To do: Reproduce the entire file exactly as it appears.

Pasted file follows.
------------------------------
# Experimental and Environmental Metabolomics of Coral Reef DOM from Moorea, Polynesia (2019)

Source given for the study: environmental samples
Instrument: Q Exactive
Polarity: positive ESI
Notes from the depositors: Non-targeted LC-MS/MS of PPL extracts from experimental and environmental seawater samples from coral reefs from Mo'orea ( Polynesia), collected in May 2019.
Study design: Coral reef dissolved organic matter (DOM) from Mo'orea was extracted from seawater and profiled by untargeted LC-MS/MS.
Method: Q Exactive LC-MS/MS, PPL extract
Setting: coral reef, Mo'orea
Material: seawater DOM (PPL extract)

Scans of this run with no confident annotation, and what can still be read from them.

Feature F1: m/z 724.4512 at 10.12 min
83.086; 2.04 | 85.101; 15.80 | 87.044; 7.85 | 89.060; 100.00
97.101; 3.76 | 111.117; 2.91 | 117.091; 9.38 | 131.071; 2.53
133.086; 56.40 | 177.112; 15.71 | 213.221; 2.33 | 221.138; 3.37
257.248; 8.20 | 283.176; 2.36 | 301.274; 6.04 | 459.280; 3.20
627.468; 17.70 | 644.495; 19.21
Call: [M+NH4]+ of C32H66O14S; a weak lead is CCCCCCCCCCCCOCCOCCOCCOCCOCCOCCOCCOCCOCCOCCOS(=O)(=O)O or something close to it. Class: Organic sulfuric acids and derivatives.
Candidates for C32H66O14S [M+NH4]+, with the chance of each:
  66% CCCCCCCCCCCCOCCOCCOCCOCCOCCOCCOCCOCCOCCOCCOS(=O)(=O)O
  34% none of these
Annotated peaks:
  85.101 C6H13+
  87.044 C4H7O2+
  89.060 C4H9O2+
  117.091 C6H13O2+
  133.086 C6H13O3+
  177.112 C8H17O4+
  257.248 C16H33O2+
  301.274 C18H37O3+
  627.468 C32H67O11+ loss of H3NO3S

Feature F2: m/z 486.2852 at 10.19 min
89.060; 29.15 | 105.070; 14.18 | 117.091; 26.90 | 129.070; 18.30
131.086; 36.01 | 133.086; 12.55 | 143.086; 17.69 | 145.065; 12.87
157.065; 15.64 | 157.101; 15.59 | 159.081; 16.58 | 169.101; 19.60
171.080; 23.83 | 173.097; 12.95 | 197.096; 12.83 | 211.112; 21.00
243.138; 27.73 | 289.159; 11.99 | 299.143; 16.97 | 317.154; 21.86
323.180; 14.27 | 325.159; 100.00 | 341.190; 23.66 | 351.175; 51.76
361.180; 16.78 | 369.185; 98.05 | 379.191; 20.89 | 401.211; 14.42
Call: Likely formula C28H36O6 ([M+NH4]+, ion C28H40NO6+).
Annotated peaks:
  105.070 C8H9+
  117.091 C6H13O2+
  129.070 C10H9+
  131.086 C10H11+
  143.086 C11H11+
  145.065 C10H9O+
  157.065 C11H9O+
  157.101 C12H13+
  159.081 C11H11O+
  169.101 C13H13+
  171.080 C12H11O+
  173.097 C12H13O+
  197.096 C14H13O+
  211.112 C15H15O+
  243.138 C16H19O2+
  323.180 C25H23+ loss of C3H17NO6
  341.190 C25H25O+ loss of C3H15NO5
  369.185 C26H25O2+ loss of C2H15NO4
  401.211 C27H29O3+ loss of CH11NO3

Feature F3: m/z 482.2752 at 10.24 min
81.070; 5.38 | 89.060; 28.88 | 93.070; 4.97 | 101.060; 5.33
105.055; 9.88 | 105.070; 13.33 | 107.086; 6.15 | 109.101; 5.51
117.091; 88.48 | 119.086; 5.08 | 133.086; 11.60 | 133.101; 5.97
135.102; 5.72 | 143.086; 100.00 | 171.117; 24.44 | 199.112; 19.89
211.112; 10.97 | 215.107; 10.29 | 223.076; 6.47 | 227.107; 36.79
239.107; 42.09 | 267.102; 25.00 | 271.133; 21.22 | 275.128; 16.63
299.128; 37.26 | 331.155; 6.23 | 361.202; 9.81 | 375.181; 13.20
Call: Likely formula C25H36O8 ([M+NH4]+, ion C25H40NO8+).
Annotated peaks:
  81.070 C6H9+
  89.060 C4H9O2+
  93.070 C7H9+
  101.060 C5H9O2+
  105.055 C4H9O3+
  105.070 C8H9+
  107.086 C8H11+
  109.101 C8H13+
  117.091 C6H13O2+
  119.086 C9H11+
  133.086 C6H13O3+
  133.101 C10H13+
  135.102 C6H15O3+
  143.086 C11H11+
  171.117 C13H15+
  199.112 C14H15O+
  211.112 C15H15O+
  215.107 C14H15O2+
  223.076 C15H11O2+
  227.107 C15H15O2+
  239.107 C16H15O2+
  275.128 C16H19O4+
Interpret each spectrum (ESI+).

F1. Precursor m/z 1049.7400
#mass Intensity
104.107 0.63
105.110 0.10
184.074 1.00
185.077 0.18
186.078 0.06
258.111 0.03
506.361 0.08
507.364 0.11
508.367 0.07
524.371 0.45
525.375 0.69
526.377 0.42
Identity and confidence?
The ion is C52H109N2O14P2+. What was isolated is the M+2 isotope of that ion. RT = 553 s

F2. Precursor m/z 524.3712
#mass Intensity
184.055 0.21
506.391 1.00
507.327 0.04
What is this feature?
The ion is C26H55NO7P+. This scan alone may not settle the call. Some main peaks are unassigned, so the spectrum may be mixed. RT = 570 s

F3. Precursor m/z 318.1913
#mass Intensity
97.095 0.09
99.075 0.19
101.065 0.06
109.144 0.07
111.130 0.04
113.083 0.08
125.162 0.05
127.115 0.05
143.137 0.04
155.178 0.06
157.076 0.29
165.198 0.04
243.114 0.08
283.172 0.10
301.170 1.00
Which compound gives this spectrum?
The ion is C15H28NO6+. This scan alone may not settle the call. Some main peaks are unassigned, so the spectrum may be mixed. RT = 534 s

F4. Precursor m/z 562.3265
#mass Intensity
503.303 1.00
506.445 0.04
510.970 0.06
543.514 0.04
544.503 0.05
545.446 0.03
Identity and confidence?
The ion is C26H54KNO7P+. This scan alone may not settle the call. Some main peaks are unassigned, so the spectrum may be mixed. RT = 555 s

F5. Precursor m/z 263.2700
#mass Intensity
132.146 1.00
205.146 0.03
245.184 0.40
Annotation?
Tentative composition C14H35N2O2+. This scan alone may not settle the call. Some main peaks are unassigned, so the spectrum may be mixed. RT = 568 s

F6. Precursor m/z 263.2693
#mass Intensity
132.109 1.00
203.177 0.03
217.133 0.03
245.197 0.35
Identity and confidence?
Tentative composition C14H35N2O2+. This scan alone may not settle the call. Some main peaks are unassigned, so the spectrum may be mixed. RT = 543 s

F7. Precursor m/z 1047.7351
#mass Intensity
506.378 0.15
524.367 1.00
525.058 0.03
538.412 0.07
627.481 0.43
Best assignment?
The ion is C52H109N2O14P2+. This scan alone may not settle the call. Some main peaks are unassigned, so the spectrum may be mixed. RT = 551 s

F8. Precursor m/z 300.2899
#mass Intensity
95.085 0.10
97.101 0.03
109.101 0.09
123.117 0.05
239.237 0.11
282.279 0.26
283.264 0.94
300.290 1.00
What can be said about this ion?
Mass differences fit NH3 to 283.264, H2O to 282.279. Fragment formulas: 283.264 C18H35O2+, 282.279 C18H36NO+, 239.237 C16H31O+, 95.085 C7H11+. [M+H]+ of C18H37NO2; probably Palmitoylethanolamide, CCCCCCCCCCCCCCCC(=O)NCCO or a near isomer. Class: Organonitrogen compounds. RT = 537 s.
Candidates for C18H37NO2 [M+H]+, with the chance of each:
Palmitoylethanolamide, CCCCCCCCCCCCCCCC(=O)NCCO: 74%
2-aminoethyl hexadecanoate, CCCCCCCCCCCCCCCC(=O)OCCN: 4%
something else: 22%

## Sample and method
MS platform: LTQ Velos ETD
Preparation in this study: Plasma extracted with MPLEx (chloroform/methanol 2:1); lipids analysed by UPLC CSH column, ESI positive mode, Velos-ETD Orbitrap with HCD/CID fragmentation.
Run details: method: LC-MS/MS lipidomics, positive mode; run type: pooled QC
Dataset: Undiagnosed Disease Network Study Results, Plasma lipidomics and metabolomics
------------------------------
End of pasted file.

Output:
# Experimental and Environmental Metabolomics of Coral Reef DOM from Moorea, Polynesia (2019)

Source given for the study: environmental samples
Instrument: Q Exactive
Polarity: positive ESI
Notes from the depositors: Non-targeted LC-MS/MS of PPL extracts from experimental and environmental seawater samples from coral reefs from Mo'orea ( Polynesia), collected in May 2019.
Study design: Coral reef dissolved organic matter (DOM) from Mo'orea was extracted from seawater and profiled by untargeted LC-MS/MS.
Method: Q Exactive LC-MS/MS, PPL extract
Setting: coral reef, Mo'orea
Material: seawater DOM (PPL extract)

Scans of this run with no confident annotation, and what can still be read from them.

Feature F1: m/z 724.4512 at 10.12 min
83.086; 2.04 | 85.101; 15.80 | 87.044; 7.85 | 89.060; 100.00
97.101; 3.76 | 111.117; 2.91 | 117.091; 9.38 | 131.071; 2.53
133.086; 56.40 | 177.112; 15.71 | 213.221; 2.33 | 221.138; 3.37
257.248; 8.20 | 283.176; 2.36 | 301.274; 6.04 | 459.280; 3.20
627.468; 17.70 | 644.495; 19.21
Call: [M+NH4]+ of C32H66O14S; a weak lead is CCCCCCCCCCCCOCCOCCOCCOCCOCCOCCOCCOCCOCCOCCOS(=O)(=O)O or something close to it. Class: Organic sulfuric acids and derivatives.
Candidates for C32H66O14S [M+NH4]+, with the chance of each:
  66% CCCCCCCCCCCCOCCOCCOCCOCCOCCOCCOCCOCCOCCOCCOS(=O)(=O)O
  34% none of these
Annotated peaks:
  85.101 C6H13+
  87.044 C4H7O2+
  89.060 C4H9O2+
  117.091 C6H13O2+
  133.086 C6H13O3+
  177.112 C8H17O4+
  257.248 C16H33O2+
  301.274 C18H37O3+
  627.468 C32H67O11+ loss of H3NO3S

Feature F2: m/z 486.2852 at 10.19 min
89.060; 29.15 | 105.070; 14.18 | 117.091; 26.90 | 129.070; 18.30
131.086; 36.01 | 133.086; 12.55 | 143.086; 17.69 | 145.065; 12.87
157.065; 15.64 | 157.101; 15.59 | 159.081; 16.58 | 169.101; 19.60
171.080; 23.83 | 173.097; 12.95 | 197.096; 12.83 | 211.112; 21.00
243.138; 27.73 | 289.159; 11.99 | 299.143; 16.97 | 317.154; 21.86
323.180; 14.27 | 325.159; 100.00 | 341.190; 23.66 | 351.175; 51.76
361.180; 16.78 | 369.185; 98.05 | 379.191; 20.89 | 401.211; 14.42
Call: Likely formula C28H36O6 ([M+NH4]+, ion C28H40NO6+).
Annotated peaks:
  105.070 C8H9+
  117.091 C6H13O2+
  129.070 C10H9+
  131.086 C10H11+
  143.086 C11H11+
  145.065 C10H9O+
  157.065 C11H9O+
  157.101 C12H13+
  159.081 C11H11O+
  169.101 C13H13+
  171.080 C12H11O+
  173.097 C12H13O+
  197.096 C14H13O+
  211.112 C15H15O+
  243.138 C16H19O2+
  323.180 C25H23+ loss of C3H17NO6
  341.190 C25H25O+ loss of C3H15NO5
  369.185 C26H25O2+ loss of C2H15NO4
  401.211 C27H29O3+ loss of CH11NO3

Feature F3: m/z 482.2752 at 10.24 min
81.070; 5.38 | 89.060; 28.88 | 93.070; 4.97 | 101.060; 5.33
105.055; 9.88 | 105.070; 13.33 | 107.086; 6.15 | 109.101; 5.51
117.091; 88.48 | 119.086; 5.08 | 133.086; 11.60 | 133.101; 5.97
135.102; 5.72 | 143.086; 100.00 | 171.117; 24.44 | 199.112; 19.89
211.112; 10.97 | 215.107; 10.29 | 223.076; 6.47 | 227.107; 36.79
239.107; 42.09 | 267.102; 25.00 | 271.133; 21.22 | 275.128; 16.63
299.128; 37.26 | 331.155; 6.23 | 361.202; 9.81 | 375.181; 13.20
Call: Likely formula C25H36O8 ([M+NH4]+, ion C25H40NO8+).
Annotated peaks:
  81.070 C6H9+
  89.060 C4H9O2+
  93.070 C7H9+
  101.060 C5H9O2+
  105.055 C4H9O3+
  105.070 C8H9+
  107.086 C8H11+
  109.101 C8H13+
  117.091 C6H13O2+
  119.086 C9H11+
  133.086 C6H13O3+
  133.101 C10H13+
  135.102 C6H15O3+
  143.086 C11H11+
  171.117 C13H15+
  199.112 C14H15O+
  211.112 C15H15O+
  215.107 C14H15O2+
  223.076 C15H11O2+
  227.107 C15H15O2+
  239.107 C16H15O2+
  275.128 C16H19O4+
Interpret each spectrum (ESI+).

F1. Precursor m/z 1049.7400
#mass Intensity
104.107 0.63
105.110 0.10
184.074 1.00
185.077 0.18
186.078 0.06
258.111 0.03
506.361 0.08
507.364 0.11
508.367 0.07
524.371 0.45
525.375 0.69
526.377 0.42
Identity and confidence?
The ion is C52H109N2O14P2+. What was isolated is the M+2 isotope of that ion. RT = 553 s

F2. Precursor m/z 524.3712
#mass Intensity
184.055 0.21
506.391 1.00
507.327 0.04
What is this feature?
The ion is C26H55NO7P+. This scan alone may not settle the call. Some main peaks are unassigned, so the spectrum may be mixed. RT = 570 s

F3. Precursor m/z 318.1913
#mass Intensity
97.095 0.09
99.075 0.19
101.065 0.06
109.144 0.07
111.130 0.04
113.083 0.08
125.162 0.05
127.115 0.05
143.137 0.04
155.178 0.06
157.076 0.29
165.198 0.04
243.114 0.08
283.172 0.10
301.170 1.00
Which compound gives this spectrum?
The ion is C15H28NO6+. This scan alone may not settle the call. Some main peaks are unassigned, so the spectrum may be mixed. RT = 534 s

F4. Precursor m/z 562.3265
#mass Intensity
503.303 1.00
506.445 0.04
510.970 0.06
543.514 0.04
544.503 0.05
545.446 0.03
Identity and confidence?
The ion is C26H54KNO7P+. This scan alone may not settle the call. Some main peaks are unassigned, so the spectrum may be mixed. RT = 555 s

F5. Precursor m/z 263.2700
#mass Intensity
132.146 1.00
205.146 0.03
245.184 0.40
Annotation?
Tentative composition C14H35N2O2+. This scan alone may not settle the call. Some main peaks are unassigned, so the spectrum may be mixed. RT = 568 s

F6. Precursor m/z 263.2693
#mass Intensity
132.109 1.00
203.177 0.03
217.133 0.03
245.197 0.35
Identity and confidence?
Tentative composition C14H35N2O2+. This scan alone may not settle the call. Some main peaks are unassigned, so the spectrum may be mixed. RT = 543 s

F7. Precursor m/z 1047.7351
#mass Intensity
506.378 0.15
524.367 1.00
525.058 0.03
538.412 0.07
627.481 0.43
Best assignment?
The ion is C52H109N2O14P2+. This scan alone may not settle the call. Some main peaks are unassigned, so the spectrum may be mixed. RT = 551 s

F8. Precursor m/z 300.2899
#mass Intensity
95.085 0.10
97.101 0.03
109.101 0.09
123.117 0.05
239.237 0.11
282.279 0.26
283.264 0.94
300.290 1.00
What can be said about this ion?
Mass differences fit NH3 to 283.264, H2O to 282.279. Fragment formulas: 283.264 C18H35O2+, 282.279 C18H36NO+, 239.237 C16H31O+, 95.085 C7H11+. [M+H]+ of C18H37NO2; probably Palmitoylethanolamide, CCCCCCCCCCCCCCCC(=O)NCCO or a near isomer. Class: Organonitrogen compounds. RT = 537 s.
Candidates for C18H37NO2 [M+H]+, with the chance of each:
Palmitoylethanolamide, CCCCCCCCCCCCCCCC(=O)NCCO: 74%
2-aminoethyl hexadecanoate, CCCCCCCCCCCCCCCC(=O)OCCN: 4%
something else: 22%

## Sample and method
MS platform: LTQ Velos ETD
Preparation in this study: Plasma extracted with MPLEx (chloroform/methanol 2:1); lipids analysed by UPLC CSH column, ESI positive mode, Velos-ETD Orbitrap with HCD/CID fragmentation.
Run details: method: LC-MS/MS lipidomics, positive mode; run type: pooled QC
Dataset: Undiagnosed Disease Network Study Results, Plasma lipidomics and metabolomics